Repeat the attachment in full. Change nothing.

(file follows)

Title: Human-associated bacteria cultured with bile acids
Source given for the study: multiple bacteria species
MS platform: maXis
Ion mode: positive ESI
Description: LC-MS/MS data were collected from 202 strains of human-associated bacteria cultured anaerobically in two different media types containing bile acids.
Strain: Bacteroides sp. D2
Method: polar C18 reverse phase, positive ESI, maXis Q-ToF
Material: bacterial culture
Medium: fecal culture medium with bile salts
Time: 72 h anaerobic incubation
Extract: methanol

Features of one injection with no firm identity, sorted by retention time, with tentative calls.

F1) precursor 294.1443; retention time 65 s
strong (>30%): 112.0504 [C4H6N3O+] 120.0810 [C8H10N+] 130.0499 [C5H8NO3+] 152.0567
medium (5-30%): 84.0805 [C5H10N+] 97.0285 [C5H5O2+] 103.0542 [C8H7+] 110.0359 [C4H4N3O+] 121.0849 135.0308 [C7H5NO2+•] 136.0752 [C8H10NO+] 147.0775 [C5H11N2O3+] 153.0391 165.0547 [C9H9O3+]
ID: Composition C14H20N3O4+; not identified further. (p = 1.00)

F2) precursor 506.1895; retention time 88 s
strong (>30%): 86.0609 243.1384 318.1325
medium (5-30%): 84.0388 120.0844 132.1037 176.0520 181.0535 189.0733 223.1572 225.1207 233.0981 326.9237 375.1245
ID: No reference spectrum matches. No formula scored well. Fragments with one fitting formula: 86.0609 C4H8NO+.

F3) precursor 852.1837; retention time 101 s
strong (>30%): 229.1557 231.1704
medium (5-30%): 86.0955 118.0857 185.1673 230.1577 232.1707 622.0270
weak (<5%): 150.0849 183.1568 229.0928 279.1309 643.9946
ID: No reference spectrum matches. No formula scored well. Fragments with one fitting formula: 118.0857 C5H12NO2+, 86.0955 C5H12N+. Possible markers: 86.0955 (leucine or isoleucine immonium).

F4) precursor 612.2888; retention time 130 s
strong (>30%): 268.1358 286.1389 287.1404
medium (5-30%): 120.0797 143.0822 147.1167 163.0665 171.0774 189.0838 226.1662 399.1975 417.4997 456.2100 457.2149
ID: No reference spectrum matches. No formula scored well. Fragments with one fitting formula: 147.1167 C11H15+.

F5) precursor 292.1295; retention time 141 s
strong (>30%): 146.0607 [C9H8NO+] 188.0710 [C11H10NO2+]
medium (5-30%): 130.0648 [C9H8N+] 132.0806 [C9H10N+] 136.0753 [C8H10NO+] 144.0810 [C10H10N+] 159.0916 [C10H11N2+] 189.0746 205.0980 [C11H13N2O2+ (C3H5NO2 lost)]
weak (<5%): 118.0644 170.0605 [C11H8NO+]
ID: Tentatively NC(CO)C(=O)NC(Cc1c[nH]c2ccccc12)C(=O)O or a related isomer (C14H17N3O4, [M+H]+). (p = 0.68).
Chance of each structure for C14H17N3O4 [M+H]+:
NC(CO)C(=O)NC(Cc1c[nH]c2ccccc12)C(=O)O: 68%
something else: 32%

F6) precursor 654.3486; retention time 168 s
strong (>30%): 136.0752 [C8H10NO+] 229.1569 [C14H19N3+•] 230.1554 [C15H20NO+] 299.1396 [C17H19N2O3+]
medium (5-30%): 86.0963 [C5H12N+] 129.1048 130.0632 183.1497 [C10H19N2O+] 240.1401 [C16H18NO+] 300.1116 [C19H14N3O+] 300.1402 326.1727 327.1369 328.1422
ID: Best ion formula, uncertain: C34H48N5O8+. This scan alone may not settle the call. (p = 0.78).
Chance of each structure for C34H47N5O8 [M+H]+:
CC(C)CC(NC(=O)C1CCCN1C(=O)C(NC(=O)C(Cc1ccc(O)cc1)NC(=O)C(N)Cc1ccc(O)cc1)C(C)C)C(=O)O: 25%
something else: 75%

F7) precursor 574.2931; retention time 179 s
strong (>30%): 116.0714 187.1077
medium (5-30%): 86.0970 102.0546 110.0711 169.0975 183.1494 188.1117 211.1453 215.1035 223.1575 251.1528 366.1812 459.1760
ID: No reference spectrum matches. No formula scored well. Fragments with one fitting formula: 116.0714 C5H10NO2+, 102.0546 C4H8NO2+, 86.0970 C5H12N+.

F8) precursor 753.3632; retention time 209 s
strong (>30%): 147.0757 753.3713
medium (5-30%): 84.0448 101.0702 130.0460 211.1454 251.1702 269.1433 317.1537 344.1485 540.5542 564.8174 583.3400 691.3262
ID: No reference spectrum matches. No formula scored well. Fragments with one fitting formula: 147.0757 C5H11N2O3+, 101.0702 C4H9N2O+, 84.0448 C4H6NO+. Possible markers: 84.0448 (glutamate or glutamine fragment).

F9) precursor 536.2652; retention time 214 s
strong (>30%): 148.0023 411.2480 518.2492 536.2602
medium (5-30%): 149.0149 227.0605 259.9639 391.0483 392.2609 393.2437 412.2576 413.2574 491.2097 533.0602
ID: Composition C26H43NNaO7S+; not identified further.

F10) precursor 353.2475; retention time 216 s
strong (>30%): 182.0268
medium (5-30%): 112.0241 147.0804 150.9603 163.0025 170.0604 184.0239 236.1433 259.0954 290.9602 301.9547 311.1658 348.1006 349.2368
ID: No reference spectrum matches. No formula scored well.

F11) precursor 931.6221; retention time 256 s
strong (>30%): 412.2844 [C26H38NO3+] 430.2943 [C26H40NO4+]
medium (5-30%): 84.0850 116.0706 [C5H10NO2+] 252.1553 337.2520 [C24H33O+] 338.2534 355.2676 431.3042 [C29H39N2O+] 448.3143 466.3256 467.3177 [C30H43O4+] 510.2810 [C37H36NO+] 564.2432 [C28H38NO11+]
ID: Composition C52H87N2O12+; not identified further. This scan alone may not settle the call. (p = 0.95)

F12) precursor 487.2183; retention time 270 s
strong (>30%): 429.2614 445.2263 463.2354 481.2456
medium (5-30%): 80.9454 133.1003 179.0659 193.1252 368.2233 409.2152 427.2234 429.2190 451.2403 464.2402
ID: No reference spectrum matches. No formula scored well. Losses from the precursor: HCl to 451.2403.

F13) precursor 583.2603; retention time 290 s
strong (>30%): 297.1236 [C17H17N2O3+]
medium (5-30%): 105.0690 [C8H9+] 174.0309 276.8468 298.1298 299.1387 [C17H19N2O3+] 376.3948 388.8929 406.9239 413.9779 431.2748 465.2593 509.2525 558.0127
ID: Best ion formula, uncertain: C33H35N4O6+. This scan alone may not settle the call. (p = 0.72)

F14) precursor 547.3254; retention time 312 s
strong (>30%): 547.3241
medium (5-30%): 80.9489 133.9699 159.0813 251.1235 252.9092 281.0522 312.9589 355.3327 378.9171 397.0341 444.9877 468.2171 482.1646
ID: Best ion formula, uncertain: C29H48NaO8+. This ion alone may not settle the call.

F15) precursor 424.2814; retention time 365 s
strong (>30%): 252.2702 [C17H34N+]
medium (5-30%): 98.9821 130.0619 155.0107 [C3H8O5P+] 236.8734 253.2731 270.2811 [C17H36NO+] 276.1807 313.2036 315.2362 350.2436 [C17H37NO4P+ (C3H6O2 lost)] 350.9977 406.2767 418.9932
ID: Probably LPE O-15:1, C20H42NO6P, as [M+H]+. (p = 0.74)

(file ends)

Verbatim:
Title: Human-associated bacteria cultured with bile acids
Source given for the study: multiple bacteria species
MS platform: maXis
Ion mode: positive ESI
Description: LC-MS/MS data were collected from 202 strains of human-associated bacteria cultured anaerobically in two different media types containing bile acids.
Strain: Bacteroides sp. D2
Method: polar C18 reverse phase, positive ESI, maXis Q-ToF
Material: bacterial culture
Medium: fecal culture medium with bile salts
Time: 72 h anaerobic incubation
Extract: methanol

Features of one injection with no firm identity, sorted by retention time, with tentative calls.

F1) precursor 294.1443; retention time 65 s
strong (>30%): 112.0504 [C4H6N3O+] 120.0810 [C8H10N+] 130.0499 [C5H8NO3+] 152.0567
medium (5-30%): 84.0805 [C5H10N+] 97.0285 [C5H5O2+] 103.0542 [C8H7+] 110.0359 [C4H4N3O+] 121.0849 135.0308 [C7H5NO2+•] 136.0752 [C8H10NO+] 147.0775 [C5H11N2O3+] 153.0391 165.0547 [C9H9O3+]
ID: Composition C14H20N3O4+; not identified further. (p = 1.00)

F2) precursor 506.1895; retention time 88 s
strong (>30%): 86.0609 243.1384 318.1325
medium (5-30%): 84.0388 120.0844 132.1037 176.0520 181.0535 189.0733 223.1572 225.1207 233.0981 326.9237 375.1245
ID: No reference spectrum matches. No formula scored well. Fragments with one fitting formula: 86.0609 C4H8NO+.

F3) precursor 852.1837; retention time 101 s
strong (>30%): 229.1557 231.1704
medium (5-30%): 86.0955 118.0857 185.1673 230.1577 232.1707 622.0270
weak (<5%): 150.0849 183.1568 229.0928 279.1309 643.9946
ID: No reference spectrum matches. No formula scored well. Fragments with one fitting formula: 118.0857 C5H12NO2+, 86.0955 C5H12N+. Possible markers: 86.0955 (leucine or isoleucine immonium).

F4) precursor 612.2888; retention time 130 s
strong (>30%): 268.1358 286.1389 287.1404
medium (5-30%): 120.0797 143.0822 147.1167 163.0665 171.0774 189.0838 226.1662 399.1975 417.4997 456.2100 457.2149
ID: No reference spectrum matches. No formula scored well. Fragments with one fitting formula: 147.1167 C11H15+.

F5) precursor 292.1295; retention time 141 s
strong (>30%): 146.0607 [C9H8NO+] 188.0710 [C11H10NO2+]
medium (5-30%): 130.0648 [C9H8N+] 132.0806 [C9H10N+] 136.0753 [C8H10NO+] 144.0810 [C10H10N+] 159.0916 [C10H11N2+] 189.0746 205.0980 [C11H13N2O2+ (C3H5NO2 lost)]
weak (<5%): 118.0644 170.0605 [C11H8NO+]
ID: Tentatively NC(CO)C(=O)NC(Cc1c[nH]c2ccccc12)C(=O)O or a related isomer (C14H17N3O4, [M+H]+). (p = 0.68).
Chance of each structure for C14H17N3O4 [M+H]+:
NC(CO)C(=O)NC(Cc1c[nH]c2ccccc12)C(=O)O: 68%
something else: 32%

F6) precursor 654.3486; retention time 168 s
strong (>30%): 136.0752 [C8H10NO+] 229.1569 [C14H19N3+•] 230.1554 [C15H20NO+] 299.1396 [C17H19N2O3+]
medium (5-30%): 86.0963 [C5H12N+] 129.1048 130.0632 183.1497 [C10H19N2O+] 240.1401 [C16H18NO+] 300.1116 [C19H14N3O+] 300.1402 326.1727 327.1369 328.1422
ID: Best ion formula, uncertain: C34H48N5O8+. This scan alone may not settle the call. (p = 0.78).
Chance of each structure for C34H47N5O8 [M+H]+:
CC(C)CC(NC(=O)C1CCCN1C(=O)C(NC(=O)C(Cc1ccc(O)cc1)NC(=O)C(N)Cc1ccc(O)cc1)C(C)C)C(=O)O: 25%
something else: 75%

F7) precursor 574.2931; retention time 179 s
strong (>30%): 116.0714 187.1077
medium (5-30%): 86.0970 102.0546 110.0711 169.0975 183.1494 188.1117 211.1453 215.1035 223.1575 251.1528 366.1812 459.1760
ID: No reference spectrum matches. No formula scored well. Fragments with one fitting formula: 116.0714 C5H10NO2+, 102.0546 C4H8NO2+, 86.0970 C5H12N+.

F8) precursor 753.3632; retention time 209 s
strong (>30%): 147.0757 753.3713
medium (5-30%): 84.0448 101.0702 130.0460 211.1454 251.1702 269.1433 317.1537 344.1485 540.5542 564.8174 583.3400 691.3262
ID: No reference spectrum matches. No formula scored well. Fragments with one fitting formula: 147.0757 C5H11N2O3+, 101.0702 C4H9N2O+, 84.0448 C4H6NO+. Possible markers: 84.0448 (glutamate or glutamine fragment).

F9) precursor 536.2652; retention time 214 s
strong (>30%): 148.0023 411.2480 518.2492 536.2602
medium (5-30%): 149.0149 227.0605 259.9639 391.0483 392.2609 393.2437 412.2576 413.2574 491.2097 533.0602
ID: Composition C26H43NNaO7S+; not identified further.

F10) precursor 353.2475; retention time 216 s
strong (>30%): 182.0268
medium (5-30%): 112.0241 147.0804 150.9603 163.0025 170.0604 184.0239 236.1433 259.0954 290.9602 301.9547 311.1658 348.1006 349.2368
ID: No reference spectrum matches. No formula scored well.

F11) precursor 931.6221; retention time 256 s
strong (>30%): 412.2844 [C26H38NO3+] 430.2943 [C26H40NO4+]
medium (5-30%): 84.0850 116.0706 [C5H10NO2+] 252.1553 337.2520 [C24H33O+] 338.2534 355.2676 431.3042 [C29H39N2O+] 448.3143 466.3256 467.3177 [C30H43O4+] 510.2810 [C37H36NO+] 564.2432 [C28H38NO11+]
ID: Composition C52H87N2O12+; not identified further. This scan alone may not settle the call. (p = 0.95)

F12) precursor 487.2183; retention time 270 s
strong (>30%): 429.2614 445.2263 463.2354 481.2456
medium (5-30%): 80.9454 133.1003 179.0659 193.1252 368.2233 409.2152 427.2234 429.2190 451.2403 464.2402
ID: No reference spectrum matches. No formula scored well. Losses from the precursor: HCl to 451.2403.

F13) precursor 583.2603; retention time 290 s
strong (>30%): 297.1236 [C17H17N2O3+]
medium (5-30%): 105.0690 [C8H9+] 174.0309 276.8468 298.1298 299.1387 [C17H19N2O3+] 376.3948 388.8929 406.9239 413.9779 431.2748 465.2593 509.2525 558.0127
ID: Best ion formula, uncertain: C33H35N4O6+. This scan alone may not settle the call. (p = 0.72)

F14) precursor 547.3254; retention time 312 s
strong (>30%): 547.3241
medium (5-30%): 80.9489 133.9699 159.0813 251.1235 252.9092 281.0522 312.9589 355.3327 378.9171 397.0341 444.9877 468.2171 482.1646
ID: Best ion formula, uncertain: C29H48NaO8+. This ion alone may not settle the call.

F15) precursor 424.2814; retention time 365 s
strong (>30%): 252.2702 [C17H34N+]
medium (5-30%): 98.9821 130.0619 155.0107 [C3H8O5P+] 236.8734 253.2731 270.2811 [C17H36NO+] 276.1807 313.2036 315.2362 350.2436 [C17H37NO4P+ (C3H6O2 lost)] 350.9977 406.2767 418.9932
ID: Probably LPE O-15:1, C20H42NO6P, as [M+H]+. (p = 0.74)